Missed Music

Music you didn’t know you needed…until now.

Catchy oddball pop from Jookabox

You may have heard the two prior releases by Indianapolis, IN native David Adamson’s project, Grampall Jookabox. They have shortened their name to Jookabox for their third release, “Dead Zone Boys.” Already known for blending an eclectic mix of styles with imaginative beats and vocal stylings, Jookabox continues to plunge ahead into strange but appealing territory.

Straight up pop with a twist.

“Dead Zone Boys” opens with ‘Phantom Don’t Go,’ which is my favorite track on the disc. Thundering drums, odd, warbling keyboards, and a hint of Middle Eastern Qawwali vocals back Adamson’s halting, harmonized lead vocals. It’s a strange combination that undeniably rocks.

It is followed by ‘Don’t Go Phantom,’ which has familiar rock elements and another good vocal melody, but is given a strange feel by the backing vocals that are sped up to sound like Alvin and the Chipmunks. The song makes me think of some cross between Oingo Boingo and experimental rockers Battles.

Throughout the disc, Jookabox presents us with interesting pop melodies that are transported out of the ordinary by a variety of tricks and sound effects most often applied to the vocals. Adamson has good pop/rock sensibilities and writes appealing hooks, but appears to hate the predictable or formulaic and goes far out of his way to keep the tracks on this album from sounding mainstream or even radio friendly.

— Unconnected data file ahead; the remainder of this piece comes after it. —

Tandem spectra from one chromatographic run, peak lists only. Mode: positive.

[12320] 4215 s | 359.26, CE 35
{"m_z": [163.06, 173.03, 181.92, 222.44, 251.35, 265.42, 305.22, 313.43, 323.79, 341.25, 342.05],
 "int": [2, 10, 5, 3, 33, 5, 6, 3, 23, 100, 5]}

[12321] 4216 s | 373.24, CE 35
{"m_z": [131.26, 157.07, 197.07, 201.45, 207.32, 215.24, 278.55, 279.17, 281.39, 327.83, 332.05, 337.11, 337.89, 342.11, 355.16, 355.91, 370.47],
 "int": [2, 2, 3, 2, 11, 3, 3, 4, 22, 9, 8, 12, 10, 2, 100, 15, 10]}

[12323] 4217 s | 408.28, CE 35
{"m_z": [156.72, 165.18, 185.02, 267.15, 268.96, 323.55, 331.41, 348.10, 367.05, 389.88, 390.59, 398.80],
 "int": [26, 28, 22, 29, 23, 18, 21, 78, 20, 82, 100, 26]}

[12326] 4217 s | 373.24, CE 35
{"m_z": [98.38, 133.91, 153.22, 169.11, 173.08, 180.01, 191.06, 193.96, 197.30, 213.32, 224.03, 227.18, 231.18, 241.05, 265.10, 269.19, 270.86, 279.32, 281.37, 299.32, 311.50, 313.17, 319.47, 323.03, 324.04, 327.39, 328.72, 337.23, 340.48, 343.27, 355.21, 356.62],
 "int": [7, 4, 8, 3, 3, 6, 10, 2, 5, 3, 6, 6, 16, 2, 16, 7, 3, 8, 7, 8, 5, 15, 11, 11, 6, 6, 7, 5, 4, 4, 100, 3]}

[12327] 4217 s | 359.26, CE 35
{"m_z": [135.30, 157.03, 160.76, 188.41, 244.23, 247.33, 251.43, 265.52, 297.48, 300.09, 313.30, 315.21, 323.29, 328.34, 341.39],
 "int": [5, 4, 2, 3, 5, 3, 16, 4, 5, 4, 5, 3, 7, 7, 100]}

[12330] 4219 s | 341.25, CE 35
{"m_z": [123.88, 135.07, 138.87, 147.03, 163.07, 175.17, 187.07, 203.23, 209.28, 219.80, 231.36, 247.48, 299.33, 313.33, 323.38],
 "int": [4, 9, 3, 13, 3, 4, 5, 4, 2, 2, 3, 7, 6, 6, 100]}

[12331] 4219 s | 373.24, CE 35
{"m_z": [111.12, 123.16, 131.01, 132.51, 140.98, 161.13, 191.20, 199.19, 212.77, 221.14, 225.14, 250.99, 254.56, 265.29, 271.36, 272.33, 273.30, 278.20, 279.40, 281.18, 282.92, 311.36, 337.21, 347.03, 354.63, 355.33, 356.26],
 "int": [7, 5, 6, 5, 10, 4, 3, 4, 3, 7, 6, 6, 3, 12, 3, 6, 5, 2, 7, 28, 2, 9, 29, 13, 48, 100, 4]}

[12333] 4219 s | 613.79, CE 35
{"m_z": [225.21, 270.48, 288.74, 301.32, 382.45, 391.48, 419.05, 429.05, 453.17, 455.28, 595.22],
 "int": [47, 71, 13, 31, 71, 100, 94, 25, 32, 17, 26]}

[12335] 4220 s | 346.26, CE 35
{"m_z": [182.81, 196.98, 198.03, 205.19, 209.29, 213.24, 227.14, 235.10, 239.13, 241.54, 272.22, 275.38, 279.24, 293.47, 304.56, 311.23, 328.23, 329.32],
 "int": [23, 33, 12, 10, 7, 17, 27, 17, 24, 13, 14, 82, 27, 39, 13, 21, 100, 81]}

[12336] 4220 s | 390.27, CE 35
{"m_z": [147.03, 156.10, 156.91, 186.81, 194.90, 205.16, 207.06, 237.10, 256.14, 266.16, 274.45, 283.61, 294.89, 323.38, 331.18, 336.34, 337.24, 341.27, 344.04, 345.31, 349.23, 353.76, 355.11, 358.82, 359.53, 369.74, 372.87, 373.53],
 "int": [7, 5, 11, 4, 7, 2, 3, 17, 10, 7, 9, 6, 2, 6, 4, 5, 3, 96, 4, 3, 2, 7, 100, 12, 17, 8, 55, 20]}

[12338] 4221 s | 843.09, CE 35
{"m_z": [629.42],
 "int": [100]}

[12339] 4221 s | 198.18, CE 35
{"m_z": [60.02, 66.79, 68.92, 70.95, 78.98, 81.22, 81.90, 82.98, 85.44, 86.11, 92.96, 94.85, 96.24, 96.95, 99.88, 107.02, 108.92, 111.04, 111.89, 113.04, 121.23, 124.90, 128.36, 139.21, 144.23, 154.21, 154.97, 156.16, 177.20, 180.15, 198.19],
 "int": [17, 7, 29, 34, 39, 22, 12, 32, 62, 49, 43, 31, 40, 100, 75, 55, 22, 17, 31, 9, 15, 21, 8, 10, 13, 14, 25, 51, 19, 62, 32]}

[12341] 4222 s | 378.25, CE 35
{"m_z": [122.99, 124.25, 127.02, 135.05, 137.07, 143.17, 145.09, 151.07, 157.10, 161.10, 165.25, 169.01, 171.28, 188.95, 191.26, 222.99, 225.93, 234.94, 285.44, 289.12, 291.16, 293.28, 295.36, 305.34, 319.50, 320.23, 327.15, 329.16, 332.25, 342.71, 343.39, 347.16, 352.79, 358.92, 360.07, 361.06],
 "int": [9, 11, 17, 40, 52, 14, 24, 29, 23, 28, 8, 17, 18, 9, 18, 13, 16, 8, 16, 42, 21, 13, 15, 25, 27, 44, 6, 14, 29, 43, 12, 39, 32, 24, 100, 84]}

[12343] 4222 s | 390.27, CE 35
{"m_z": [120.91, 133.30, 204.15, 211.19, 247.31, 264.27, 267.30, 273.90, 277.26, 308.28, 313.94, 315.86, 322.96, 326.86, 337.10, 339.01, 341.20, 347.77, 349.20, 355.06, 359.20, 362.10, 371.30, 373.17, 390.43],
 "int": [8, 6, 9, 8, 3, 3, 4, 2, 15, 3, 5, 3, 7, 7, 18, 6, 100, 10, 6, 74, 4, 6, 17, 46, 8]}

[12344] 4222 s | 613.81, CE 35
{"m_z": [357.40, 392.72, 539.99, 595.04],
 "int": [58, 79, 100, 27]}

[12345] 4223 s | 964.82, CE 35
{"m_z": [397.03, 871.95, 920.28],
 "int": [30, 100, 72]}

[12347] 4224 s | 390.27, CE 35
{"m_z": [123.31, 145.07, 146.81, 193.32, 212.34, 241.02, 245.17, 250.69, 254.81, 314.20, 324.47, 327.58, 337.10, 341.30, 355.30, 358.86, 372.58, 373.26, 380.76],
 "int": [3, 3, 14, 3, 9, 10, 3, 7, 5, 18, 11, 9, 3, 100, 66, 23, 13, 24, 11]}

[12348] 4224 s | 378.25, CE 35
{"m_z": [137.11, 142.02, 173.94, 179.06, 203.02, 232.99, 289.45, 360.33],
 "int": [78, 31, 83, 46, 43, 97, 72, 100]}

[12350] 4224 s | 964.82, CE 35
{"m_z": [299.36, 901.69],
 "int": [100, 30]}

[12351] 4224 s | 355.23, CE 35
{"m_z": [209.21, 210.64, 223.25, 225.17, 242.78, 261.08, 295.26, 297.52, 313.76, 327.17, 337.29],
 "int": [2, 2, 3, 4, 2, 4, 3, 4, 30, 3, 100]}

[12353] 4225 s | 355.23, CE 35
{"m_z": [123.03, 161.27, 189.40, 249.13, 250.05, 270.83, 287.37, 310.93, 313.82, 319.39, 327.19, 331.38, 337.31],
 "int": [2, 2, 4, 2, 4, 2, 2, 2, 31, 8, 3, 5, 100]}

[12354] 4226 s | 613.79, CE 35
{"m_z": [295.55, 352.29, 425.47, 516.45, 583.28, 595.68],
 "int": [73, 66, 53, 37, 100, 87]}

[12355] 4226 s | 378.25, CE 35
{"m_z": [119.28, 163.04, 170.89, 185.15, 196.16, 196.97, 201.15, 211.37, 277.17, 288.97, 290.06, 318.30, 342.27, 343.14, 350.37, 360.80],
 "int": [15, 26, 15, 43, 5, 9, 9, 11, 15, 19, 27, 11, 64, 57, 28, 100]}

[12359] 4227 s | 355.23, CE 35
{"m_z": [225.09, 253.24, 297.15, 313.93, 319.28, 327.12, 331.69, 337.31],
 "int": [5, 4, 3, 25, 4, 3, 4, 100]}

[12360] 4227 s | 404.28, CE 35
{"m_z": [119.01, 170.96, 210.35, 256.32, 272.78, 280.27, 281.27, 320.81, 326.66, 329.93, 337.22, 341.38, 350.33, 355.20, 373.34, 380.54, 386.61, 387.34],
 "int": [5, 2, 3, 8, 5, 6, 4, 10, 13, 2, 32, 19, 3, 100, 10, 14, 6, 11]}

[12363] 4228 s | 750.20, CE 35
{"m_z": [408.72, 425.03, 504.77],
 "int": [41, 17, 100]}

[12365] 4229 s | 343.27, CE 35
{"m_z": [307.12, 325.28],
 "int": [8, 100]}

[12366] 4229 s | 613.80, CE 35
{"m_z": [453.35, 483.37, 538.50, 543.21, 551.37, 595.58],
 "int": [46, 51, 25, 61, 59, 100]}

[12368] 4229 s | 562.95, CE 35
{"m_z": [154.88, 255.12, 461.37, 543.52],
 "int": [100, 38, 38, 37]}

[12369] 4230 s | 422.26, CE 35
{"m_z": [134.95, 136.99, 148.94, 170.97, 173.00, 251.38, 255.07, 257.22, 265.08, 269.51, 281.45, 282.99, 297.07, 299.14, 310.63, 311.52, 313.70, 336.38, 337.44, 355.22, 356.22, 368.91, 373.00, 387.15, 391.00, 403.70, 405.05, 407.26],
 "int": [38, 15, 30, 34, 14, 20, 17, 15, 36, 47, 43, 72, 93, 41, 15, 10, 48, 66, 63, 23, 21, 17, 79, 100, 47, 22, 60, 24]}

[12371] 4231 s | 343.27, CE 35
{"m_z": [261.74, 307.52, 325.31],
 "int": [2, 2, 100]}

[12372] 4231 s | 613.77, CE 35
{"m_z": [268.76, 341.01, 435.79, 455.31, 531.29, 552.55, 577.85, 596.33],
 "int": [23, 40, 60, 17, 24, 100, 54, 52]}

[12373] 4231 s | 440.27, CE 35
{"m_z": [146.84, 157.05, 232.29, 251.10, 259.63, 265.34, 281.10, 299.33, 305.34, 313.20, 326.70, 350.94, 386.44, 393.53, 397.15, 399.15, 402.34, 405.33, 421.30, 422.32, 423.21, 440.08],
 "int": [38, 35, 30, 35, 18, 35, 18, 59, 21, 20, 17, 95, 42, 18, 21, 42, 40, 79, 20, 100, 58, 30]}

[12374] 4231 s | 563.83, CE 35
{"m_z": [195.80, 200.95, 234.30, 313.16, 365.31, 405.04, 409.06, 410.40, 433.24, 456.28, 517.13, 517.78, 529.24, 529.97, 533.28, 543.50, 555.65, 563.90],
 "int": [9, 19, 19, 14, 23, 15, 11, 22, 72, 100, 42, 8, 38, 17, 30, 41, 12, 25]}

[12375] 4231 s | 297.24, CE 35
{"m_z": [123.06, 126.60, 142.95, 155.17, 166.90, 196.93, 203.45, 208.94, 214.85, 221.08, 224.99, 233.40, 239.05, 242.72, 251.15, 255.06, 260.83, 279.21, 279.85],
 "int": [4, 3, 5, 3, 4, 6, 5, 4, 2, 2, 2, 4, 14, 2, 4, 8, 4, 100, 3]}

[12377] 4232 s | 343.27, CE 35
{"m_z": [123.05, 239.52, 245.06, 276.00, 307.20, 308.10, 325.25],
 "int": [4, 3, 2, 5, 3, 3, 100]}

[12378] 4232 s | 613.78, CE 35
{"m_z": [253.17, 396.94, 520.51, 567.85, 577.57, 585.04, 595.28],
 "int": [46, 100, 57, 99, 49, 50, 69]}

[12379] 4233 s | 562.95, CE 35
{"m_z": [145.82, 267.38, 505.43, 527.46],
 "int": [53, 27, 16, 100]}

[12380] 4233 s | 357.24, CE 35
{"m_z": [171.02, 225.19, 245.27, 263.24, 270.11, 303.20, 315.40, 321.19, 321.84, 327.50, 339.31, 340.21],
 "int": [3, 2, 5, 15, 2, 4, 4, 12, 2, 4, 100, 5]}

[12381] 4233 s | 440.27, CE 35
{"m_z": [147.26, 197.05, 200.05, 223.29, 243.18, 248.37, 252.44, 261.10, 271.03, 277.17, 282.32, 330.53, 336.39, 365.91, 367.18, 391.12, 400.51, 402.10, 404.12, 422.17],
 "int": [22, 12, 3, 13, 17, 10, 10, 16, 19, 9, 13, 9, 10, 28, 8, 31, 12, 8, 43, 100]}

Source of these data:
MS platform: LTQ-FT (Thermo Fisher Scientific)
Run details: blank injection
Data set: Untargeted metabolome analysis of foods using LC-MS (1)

I was glad to discover “Dead Zone Boys” and ripped 6 of this disc’s 11 tracks to my iPod. Other highlights include:

  • You Cried Me – An exuberant song with energetic acoustic guitar and near frantic backing vocals.
  • East Side Bangs/East Side Fade – A relatively conventional melody with hooting backing vocals and siren noises added for color.
  • Glyphin‘ Out – Another pleasing pop melody with vocals slightly sped up to a childlike pitch.
  • Evil Guh – An eerie ballad about an “evil, evil, evil, evil woman” that somehow appeals in spite of the droning vocals and plodding pace.
  • Light – Features sped up lead vocals and layers of cool harmony work in front of a danceable – almost rave-like – beat.

Some of the work on “Dead Zone Boys” is a little too weird for me, but even the stuff I didn’t rip is interesting. For me, saying an album doesn’t sound like anything else in my collection is high praise. Jookabox approach music with inventiveness and passion and achieve a sound that is fresh. I recommend you pick up this album. I will be going back to listen to Jookabox’s older releases.


January 28, 2010 - Posted by | Alternative, Popular, Rock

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